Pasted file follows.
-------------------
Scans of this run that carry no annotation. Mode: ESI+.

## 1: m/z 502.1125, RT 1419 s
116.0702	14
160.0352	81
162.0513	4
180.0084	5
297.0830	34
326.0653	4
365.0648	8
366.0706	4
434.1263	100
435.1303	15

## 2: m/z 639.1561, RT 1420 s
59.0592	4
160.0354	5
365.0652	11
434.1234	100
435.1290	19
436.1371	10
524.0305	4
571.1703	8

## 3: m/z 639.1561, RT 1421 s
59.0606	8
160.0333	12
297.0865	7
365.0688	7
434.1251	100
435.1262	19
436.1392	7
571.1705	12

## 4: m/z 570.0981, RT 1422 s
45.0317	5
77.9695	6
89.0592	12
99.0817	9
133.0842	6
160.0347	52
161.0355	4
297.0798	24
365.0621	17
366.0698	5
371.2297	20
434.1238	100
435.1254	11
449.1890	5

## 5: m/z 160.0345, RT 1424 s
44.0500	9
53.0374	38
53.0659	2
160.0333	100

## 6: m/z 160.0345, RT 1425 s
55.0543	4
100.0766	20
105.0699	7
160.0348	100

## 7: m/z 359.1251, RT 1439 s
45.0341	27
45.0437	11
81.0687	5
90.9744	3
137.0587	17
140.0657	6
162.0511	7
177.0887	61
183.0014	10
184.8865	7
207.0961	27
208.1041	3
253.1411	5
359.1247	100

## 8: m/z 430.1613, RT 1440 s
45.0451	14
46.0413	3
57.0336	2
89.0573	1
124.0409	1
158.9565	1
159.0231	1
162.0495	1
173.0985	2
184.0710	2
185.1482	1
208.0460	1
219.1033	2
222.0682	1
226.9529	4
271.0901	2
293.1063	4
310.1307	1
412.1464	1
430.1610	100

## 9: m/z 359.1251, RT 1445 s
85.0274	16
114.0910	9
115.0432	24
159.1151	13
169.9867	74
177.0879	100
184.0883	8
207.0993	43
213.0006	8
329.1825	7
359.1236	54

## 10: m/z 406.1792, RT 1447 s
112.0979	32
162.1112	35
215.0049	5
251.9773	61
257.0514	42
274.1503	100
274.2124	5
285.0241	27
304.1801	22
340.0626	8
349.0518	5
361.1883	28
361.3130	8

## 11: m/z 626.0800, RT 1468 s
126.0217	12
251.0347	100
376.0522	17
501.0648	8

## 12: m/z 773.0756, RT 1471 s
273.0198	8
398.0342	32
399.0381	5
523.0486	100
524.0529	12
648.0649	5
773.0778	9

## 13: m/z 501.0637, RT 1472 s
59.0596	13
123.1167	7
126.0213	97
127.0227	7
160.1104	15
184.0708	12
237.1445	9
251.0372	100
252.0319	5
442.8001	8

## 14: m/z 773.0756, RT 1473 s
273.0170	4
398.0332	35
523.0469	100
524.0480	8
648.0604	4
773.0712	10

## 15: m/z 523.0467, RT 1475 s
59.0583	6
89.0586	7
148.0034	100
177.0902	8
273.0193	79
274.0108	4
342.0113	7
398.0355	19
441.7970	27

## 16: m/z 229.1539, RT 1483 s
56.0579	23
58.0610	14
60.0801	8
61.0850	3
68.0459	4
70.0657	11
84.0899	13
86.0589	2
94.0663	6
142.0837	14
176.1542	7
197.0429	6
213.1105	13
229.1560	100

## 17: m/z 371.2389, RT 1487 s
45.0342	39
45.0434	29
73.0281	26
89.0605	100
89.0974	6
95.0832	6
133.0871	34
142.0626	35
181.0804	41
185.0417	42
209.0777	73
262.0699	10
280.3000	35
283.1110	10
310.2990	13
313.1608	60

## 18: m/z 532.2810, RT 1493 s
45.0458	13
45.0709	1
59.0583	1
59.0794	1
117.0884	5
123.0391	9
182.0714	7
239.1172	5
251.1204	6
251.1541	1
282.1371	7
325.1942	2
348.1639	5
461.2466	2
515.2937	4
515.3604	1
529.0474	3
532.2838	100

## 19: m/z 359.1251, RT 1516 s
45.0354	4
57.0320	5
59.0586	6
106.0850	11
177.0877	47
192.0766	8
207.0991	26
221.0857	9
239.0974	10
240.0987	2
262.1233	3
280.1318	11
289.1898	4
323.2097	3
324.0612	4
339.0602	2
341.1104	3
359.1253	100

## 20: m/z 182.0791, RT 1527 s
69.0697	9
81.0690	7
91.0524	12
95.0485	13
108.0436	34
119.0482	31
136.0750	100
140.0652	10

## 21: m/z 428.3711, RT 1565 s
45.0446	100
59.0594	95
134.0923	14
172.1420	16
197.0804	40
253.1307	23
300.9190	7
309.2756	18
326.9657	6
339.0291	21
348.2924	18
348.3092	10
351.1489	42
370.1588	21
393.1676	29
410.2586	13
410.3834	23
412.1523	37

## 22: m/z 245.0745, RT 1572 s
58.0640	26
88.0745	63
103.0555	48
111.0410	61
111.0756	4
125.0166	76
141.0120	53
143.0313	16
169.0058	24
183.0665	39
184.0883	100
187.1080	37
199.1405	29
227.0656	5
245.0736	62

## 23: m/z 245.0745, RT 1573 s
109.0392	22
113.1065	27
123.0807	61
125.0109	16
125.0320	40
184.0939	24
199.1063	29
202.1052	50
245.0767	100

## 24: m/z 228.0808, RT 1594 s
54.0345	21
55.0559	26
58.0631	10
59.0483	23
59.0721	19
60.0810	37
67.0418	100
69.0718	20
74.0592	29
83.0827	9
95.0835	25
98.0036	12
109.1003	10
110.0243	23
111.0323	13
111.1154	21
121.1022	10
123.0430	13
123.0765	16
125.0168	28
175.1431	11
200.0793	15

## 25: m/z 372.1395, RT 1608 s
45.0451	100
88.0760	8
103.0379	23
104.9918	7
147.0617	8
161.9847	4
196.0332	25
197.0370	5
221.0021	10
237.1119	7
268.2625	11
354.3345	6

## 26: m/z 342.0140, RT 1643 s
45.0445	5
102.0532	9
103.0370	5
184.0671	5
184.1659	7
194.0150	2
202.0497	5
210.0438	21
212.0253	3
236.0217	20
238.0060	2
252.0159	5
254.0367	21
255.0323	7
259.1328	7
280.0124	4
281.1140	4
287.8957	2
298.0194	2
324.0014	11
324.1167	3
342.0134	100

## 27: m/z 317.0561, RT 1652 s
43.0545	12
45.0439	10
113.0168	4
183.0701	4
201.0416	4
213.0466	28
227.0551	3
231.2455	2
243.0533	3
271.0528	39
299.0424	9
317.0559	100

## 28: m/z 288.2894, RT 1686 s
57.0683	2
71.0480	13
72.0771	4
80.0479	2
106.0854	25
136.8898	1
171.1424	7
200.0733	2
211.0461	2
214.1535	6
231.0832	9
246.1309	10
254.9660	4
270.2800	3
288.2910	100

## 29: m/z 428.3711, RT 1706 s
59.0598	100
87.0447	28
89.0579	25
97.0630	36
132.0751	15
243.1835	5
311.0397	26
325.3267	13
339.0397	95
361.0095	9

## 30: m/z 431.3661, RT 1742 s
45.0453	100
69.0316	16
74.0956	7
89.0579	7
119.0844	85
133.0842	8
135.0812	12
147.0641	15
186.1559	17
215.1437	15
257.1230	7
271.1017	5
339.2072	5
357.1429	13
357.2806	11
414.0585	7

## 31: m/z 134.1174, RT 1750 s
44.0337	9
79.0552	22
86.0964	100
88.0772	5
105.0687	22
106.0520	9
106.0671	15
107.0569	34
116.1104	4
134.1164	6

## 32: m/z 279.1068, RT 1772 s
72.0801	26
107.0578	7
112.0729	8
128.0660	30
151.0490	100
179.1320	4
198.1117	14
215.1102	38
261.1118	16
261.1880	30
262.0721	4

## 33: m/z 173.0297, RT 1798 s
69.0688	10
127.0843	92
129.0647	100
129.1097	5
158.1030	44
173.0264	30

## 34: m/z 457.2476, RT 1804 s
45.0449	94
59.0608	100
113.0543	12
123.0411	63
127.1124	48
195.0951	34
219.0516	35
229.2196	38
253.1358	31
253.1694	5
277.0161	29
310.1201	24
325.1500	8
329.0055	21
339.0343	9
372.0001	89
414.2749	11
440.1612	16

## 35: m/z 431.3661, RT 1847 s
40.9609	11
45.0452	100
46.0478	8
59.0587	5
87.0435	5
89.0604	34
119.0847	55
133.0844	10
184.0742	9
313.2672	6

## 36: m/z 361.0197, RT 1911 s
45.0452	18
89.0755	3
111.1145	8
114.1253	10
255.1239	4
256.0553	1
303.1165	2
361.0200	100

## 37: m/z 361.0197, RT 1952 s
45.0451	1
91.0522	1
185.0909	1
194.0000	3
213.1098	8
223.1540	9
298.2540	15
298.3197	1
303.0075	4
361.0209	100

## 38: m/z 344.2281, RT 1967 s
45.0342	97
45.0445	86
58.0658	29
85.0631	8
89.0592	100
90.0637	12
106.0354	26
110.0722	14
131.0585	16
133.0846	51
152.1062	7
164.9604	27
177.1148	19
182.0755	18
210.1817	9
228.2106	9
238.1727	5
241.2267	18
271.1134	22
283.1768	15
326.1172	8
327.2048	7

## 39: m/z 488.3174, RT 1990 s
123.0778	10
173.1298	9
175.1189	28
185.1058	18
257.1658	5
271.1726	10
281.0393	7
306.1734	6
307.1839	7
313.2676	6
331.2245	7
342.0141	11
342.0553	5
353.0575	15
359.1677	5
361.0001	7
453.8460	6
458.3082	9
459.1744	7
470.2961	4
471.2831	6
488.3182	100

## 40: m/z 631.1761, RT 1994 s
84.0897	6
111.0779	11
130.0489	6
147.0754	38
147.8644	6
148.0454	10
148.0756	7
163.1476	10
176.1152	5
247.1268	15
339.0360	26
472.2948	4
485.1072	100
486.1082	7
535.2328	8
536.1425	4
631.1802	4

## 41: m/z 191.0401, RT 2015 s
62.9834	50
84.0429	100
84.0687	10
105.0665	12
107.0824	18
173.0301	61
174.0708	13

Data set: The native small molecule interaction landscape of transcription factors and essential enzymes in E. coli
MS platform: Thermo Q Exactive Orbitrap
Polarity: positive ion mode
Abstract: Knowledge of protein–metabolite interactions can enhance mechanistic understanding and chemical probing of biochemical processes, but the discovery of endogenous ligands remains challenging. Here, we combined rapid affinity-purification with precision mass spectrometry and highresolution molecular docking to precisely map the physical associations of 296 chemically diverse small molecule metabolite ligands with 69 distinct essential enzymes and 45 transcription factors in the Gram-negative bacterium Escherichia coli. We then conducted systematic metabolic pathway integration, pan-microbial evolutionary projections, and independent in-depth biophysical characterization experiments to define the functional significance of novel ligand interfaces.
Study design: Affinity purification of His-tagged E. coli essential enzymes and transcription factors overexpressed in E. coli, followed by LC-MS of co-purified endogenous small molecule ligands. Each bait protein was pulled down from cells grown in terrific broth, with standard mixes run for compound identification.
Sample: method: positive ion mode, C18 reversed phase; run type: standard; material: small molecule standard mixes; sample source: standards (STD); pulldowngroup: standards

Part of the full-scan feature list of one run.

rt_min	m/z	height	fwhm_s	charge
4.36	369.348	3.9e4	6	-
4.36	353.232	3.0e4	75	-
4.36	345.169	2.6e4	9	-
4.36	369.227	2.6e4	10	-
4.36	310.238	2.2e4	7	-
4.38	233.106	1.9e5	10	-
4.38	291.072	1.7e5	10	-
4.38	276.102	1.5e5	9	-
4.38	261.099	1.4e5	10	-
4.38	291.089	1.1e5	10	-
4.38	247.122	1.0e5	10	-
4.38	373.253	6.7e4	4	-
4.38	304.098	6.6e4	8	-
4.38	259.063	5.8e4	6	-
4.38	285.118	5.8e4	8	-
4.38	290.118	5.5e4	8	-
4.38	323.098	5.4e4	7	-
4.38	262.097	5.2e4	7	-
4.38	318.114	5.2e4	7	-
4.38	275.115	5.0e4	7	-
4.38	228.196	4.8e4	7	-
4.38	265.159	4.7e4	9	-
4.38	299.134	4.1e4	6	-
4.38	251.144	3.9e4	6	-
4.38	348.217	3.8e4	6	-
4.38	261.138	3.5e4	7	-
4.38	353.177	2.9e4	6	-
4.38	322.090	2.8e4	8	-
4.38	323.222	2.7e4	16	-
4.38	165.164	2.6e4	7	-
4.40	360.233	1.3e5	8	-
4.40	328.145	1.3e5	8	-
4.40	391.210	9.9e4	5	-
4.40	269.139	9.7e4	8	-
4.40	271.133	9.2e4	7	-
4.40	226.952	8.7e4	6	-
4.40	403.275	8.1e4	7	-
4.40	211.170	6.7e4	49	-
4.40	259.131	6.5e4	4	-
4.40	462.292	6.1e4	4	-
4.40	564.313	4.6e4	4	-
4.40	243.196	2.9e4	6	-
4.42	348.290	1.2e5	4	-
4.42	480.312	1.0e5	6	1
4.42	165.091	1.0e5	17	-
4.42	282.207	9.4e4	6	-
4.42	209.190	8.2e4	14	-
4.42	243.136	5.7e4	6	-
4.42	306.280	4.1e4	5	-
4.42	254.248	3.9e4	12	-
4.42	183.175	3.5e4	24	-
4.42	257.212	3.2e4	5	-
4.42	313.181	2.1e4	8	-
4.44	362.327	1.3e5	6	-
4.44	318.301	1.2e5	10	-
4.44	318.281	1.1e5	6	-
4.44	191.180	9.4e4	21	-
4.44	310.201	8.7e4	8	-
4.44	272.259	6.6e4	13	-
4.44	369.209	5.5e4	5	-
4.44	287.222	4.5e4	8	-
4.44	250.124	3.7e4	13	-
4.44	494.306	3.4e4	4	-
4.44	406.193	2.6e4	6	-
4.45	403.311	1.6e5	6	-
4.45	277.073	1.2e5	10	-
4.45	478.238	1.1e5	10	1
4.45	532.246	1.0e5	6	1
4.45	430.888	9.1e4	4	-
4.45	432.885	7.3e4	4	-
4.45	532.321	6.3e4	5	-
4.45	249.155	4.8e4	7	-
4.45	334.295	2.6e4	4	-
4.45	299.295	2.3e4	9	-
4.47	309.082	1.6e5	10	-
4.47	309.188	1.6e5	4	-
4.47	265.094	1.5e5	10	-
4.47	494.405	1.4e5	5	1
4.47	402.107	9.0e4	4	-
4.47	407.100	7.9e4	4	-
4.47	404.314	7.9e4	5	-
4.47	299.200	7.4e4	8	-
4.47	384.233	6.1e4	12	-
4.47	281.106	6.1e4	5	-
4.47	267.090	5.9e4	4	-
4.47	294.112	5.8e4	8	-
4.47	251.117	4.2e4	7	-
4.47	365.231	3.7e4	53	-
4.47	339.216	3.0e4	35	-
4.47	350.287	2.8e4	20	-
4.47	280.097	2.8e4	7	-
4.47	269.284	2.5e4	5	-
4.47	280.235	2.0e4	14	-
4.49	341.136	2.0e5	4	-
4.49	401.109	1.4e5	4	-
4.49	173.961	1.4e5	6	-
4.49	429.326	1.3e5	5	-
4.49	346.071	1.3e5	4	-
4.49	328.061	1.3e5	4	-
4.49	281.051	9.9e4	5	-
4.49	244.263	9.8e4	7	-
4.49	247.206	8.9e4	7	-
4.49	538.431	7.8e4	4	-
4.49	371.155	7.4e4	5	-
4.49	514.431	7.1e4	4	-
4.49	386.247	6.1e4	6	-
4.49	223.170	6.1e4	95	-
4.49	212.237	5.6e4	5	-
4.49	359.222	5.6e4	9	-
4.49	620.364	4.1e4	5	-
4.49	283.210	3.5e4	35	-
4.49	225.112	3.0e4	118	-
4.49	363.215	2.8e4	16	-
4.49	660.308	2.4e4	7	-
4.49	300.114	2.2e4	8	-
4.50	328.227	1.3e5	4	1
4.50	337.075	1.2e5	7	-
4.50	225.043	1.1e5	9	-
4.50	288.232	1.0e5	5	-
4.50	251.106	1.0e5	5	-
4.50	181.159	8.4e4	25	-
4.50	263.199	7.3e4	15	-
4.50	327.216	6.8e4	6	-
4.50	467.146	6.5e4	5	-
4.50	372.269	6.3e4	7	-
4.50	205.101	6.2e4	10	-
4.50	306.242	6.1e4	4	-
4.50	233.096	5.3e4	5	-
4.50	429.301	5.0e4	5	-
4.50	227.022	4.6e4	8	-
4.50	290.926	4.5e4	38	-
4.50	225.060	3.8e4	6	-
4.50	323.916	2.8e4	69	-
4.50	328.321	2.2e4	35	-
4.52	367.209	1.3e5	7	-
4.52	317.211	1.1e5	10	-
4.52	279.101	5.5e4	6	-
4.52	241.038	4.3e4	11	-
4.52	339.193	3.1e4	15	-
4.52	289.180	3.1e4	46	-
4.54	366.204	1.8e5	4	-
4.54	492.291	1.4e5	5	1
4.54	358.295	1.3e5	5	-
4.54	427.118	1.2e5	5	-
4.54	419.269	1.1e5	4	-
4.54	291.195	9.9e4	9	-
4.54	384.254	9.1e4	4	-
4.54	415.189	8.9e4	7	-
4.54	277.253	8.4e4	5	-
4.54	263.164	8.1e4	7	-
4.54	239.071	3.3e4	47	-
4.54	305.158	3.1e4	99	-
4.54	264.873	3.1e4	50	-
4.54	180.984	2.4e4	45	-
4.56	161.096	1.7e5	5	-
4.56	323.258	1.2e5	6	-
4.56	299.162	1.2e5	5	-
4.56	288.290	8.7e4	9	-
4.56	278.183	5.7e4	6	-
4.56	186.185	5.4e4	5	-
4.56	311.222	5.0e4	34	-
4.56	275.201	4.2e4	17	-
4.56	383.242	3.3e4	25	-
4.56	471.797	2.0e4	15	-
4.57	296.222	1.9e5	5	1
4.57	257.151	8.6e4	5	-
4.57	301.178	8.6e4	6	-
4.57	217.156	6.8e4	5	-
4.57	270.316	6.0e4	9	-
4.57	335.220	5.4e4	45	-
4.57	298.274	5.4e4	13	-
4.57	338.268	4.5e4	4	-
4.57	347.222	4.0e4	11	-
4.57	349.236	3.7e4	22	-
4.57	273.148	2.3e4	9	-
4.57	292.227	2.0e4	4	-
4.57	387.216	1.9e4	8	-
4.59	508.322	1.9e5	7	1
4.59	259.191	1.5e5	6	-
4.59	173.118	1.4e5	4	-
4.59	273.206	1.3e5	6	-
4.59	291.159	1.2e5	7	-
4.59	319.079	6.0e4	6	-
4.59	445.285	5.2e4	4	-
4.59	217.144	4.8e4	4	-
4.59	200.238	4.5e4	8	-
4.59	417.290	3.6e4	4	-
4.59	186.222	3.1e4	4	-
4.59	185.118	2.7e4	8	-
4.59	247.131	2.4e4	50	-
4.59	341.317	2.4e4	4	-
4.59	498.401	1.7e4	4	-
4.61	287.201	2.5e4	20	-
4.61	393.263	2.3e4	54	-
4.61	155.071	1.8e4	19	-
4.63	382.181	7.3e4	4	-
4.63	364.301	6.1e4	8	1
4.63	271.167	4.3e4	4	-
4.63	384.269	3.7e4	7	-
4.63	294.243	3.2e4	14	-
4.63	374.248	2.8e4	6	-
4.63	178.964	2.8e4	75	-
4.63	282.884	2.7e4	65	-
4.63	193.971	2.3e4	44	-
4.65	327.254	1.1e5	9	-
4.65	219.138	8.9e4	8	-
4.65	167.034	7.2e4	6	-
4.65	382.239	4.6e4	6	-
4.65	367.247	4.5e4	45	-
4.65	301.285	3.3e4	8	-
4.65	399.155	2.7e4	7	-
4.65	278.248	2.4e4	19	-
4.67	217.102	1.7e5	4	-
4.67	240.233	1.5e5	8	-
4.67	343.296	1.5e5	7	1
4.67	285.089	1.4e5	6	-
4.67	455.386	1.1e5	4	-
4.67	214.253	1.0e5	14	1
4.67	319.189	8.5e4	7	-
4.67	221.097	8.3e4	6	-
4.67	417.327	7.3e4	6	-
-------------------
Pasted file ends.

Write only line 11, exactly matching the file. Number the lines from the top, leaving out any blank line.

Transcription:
434.1263	100